The Valley of Heart's Delight

James Henry Campbell

SURNAMES: Taylor,Rucker, Swope, Rodeck, Kelley, McKenzie

The name of James Henry Campbell is inseparably interwoven with the history of Santa Clara County and more
especially the beautiful town of Campbell, for his father, Benjamin Campbell, laid out the little town and it was named in his honor, nowthe very center of one of the finest fruit-growing sections of Santa Clara Valley. Here our subject was born on December 12, 1852, a son ofBenjamin and Mary Louise (Rucker) Campbell, both parents pioneers of Santa Clara County. In tracing the ancestry of Mr. Campbell, we find his paternal grandfather, William Campbell, to have been a native of Bourbon County, Ky., a tanner by trade, and a soldier in the War of 1812. He operated a tannery near Greenville, Ky., prior to going to Missouri in 1839, and there followed farming pursuits until he crossed the plains to California in 1846, making the trip via the Platte River route.

Capt, Benjamin Campbell, the father of our subject, was a youth of twenty when his parents came to California, and during the trip across the plains he drove one of the teams, waling most of the way. William Campbell preempted a claim of 160 acres two miles south of Santa Clara and his son Benjamin assisted him in preparing a home for the family in the new country, staying with him until 1849, when he returned to Missouri by way of Panama, on a visit. Upon his return to California, in 1851, he purchased the land upon which the town of Campbell stands, and in the fall of the same year again returned to Missouri, this time to claim his bride, Miss Mary Louise Rucker, born in Missouri, daughter of William and Verenda (Taylor) Rucker. They were married in Saline County, Mo., and in the spring of 1852 he again made the trip to California, accompanied by his wife, her father and his family, and also two of his sisters and their families. He was captain of the ox-team train and they brought a band of cattle. Three children blessed the union of Mr. and Mrs. Benjamin Campbell, of whom James Henry, the subject of this review is the eldest; Laura Ann, Mrs. Swope, is deceased, and Lena M. is Mrs. S. G. Rodeck.

In 1885 Benjamin Campbell began the culture of fruit commercially, which proved a good business venture in that locality. In 1890 he conceived the idea of founding a town in the midst of the fruit-growing district and having determined upon a line of action, he permitted no obstacle to turn him from his accomplishment. Realizing the many evils of intemperance, hewas determined that the town should be founded on temperance principles, and the town will forever remain so. The original plat of Campbell contained but eighteen lots, but since then many additions have been made by the Campbells with the same clause in the deed, and the place has increased in size and population. In executing the deeds to these lots, the title was made subject to the following conditions and restrictions: "That if the party of the second part, his heirs or assigns, shall at any time sell or keep for sale, on any portion of said premises, or knowingly permit anyone to keep for sale any spirituous of intoxicating liquors either distilled or fermented, the entire title and estate in and to said premises hereby created, shall cease, and title to said premises shall thereupon revert to said party of the first part orhis heirs and assigns forever, and it shall then be lawful for said party of the first part, his heirs or assigns, to enter upon said premises and eject said party of the second part, his heirs or assigns, and every person claiming under them, or either of them."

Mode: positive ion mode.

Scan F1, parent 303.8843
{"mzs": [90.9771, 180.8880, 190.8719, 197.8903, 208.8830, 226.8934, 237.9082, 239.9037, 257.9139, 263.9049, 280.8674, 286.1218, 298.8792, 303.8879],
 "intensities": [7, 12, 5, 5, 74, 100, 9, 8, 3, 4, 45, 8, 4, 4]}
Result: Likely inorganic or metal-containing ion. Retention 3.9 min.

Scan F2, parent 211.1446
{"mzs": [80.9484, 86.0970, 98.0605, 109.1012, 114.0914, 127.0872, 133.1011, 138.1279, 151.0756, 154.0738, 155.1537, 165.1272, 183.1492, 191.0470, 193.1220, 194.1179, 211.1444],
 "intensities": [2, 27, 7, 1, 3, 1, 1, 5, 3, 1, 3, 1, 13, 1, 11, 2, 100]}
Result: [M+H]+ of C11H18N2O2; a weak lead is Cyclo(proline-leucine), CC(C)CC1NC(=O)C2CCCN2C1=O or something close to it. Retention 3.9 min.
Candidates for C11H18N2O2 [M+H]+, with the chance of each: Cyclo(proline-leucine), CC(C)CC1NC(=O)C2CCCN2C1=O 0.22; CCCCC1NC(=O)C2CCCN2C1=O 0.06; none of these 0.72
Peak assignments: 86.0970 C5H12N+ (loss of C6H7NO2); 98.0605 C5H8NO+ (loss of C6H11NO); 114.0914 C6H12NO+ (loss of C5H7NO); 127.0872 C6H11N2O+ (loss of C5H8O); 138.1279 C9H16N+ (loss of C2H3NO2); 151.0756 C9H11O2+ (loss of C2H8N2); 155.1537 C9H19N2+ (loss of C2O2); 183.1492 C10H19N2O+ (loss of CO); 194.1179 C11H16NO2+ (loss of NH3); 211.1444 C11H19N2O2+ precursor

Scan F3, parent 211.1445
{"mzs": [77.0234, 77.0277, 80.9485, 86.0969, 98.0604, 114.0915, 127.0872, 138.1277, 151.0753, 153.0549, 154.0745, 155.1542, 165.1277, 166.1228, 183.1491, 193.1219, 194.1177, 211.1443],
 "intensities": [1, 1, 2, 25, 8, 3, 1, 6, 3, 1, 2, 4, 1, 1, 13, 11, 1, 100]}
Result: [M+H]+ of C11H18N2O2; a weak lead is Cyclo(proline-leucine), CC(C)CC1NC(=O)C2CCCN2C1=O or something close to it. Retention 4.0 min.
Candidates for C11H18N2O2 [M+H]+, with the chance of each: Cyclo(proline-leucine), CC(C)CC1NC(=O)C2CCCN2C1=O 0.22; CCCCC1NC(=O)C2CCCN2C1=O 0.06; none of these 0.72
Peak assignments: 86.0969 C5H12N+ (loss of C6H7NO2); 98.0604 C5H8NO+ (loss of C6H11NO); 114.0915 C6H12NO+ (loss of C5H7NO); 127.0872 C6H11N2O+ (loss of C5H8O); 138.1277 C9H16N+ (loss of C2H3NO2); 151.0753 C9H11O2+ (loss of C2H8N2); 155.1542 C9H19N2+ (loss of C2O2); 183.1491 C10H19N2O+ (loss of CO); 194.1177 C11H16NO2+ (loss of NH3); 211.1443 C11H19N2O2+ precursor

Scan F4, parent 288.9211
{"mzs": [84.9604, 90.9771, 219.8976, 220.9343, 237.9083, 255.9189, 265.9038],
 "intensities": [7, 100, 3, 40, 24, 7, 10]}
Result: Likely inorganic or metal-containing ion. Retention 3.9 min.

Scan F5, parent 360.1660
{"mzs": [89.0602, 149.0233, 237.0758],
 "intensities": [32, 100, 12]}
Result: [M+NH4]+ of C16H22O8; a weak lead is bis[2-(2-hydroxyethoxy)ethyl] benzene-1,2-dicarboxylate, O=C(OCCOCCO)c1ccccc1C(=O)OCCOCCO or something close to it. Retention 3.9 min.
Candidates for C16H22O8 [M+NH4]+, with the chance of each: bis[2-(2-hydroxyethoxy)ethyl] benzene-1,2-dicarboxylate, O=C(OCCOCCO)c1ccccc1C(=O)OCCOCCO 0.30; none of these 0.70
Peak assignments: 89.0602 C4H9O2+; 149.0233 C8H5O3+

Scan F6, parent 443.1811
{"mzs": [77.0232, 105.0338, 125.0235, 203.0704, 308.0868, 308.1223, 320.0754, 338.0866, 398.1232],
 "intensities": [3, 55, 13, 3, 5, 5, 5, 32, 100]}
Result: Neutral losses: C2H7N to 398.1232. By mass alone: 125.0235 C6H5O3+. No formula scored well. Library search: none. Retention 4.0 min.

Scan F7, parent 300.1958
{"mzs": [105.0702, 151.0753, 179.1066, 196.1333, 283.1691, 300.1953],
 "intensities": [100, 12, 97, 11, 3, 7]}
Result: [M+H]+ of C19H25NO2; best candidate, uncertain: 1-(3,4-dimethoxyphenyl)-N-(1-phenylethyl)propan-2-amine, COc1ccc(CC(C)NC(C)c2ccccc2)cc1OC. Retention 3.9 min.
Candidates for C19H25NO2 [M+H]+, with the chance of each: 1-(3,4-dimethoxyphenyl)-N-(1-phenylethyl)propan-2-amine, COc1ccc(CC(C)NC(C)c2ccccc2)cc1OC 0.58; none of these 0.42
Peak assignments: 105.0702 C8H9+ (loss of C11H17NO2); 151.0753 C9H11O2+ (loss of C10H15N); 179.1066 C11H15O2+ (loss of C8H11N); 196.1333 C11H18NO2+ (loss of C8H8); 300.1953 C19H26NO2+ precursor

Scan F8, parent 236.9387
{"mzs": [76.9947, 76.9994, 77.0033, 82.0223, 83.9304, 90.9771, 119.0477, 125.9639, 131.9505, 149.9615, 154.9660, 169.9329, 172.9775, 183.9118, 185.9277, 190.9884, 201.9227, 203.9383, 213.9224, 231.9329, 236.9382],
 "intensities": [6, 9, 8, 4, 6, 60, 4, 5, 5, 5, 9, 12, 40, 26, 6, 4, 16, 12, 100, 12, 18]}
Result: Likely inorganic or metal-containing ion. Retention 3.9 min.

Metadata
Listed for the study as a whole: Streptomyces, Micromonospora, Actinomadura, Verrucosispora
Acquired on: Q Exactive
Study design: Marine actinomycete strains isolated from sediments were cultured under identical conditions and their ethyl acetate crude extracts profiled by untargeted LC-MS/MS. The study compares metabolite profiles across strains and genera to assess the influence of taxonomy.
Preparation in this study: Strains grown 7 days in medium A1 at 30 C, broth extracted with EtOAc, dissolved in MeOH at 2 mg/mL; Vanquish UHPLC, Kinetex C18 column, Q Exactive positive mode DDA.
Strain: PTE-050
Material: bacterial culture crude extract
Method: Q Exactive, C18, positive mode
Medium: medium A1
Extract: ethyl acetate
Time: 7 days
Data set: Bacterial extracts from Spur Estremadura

Benjamin Campbell was active in the affairs of the Methodist Episcopal Church, South, and for many years was a steward and trustee and superintendent of the Sunday school. In the early days he was a Whig, then a Democrat, but prior to his demise was a Prohibitionist in his political views. He was the first postmaster of Campbell, and for two years was a justice ofthe peace, school director for a number of years, a member of the board of trade, a promoter of the Bank of Campbell, of which he was vice-president and director, and he was a trustee of the Grange. He died March 27, 1907, and his widow survived him until March 5, 1913.

James Henry Campbell received his education in the local public schools and then attended a private school and then followed the occupation of his forbears. The original 160 acres of land acquired by his father in 1851 has been divided and sold as town lots until there are only two acres left of the old homestead on which our subject makes his home. His present marriage occurred on March 28, 1907, and united him with Mrs. Jessie (Kelley) McKenzie, a native of San Mateo, Cal., andthey are the parents of one child, Adelbert, a student in the University of California. By his former marriage Mr. Campbell has two children, George E. and Clyde E. Mrs. Campbell had two children by a former marriage, Della May and James W. McKenzie. Politically, Mr. Campbell is a Democrat and fraternally is an Odd Fellow. Having spent his entire life in Santa Clara County, his history is well known to its citizens, and his has been an honorable and useful career.

Transcribed by Linda Gretty, from Eugene T. Sawyers' History of Santa Clara County,California, published by Historic Record Co. , 1922. page 795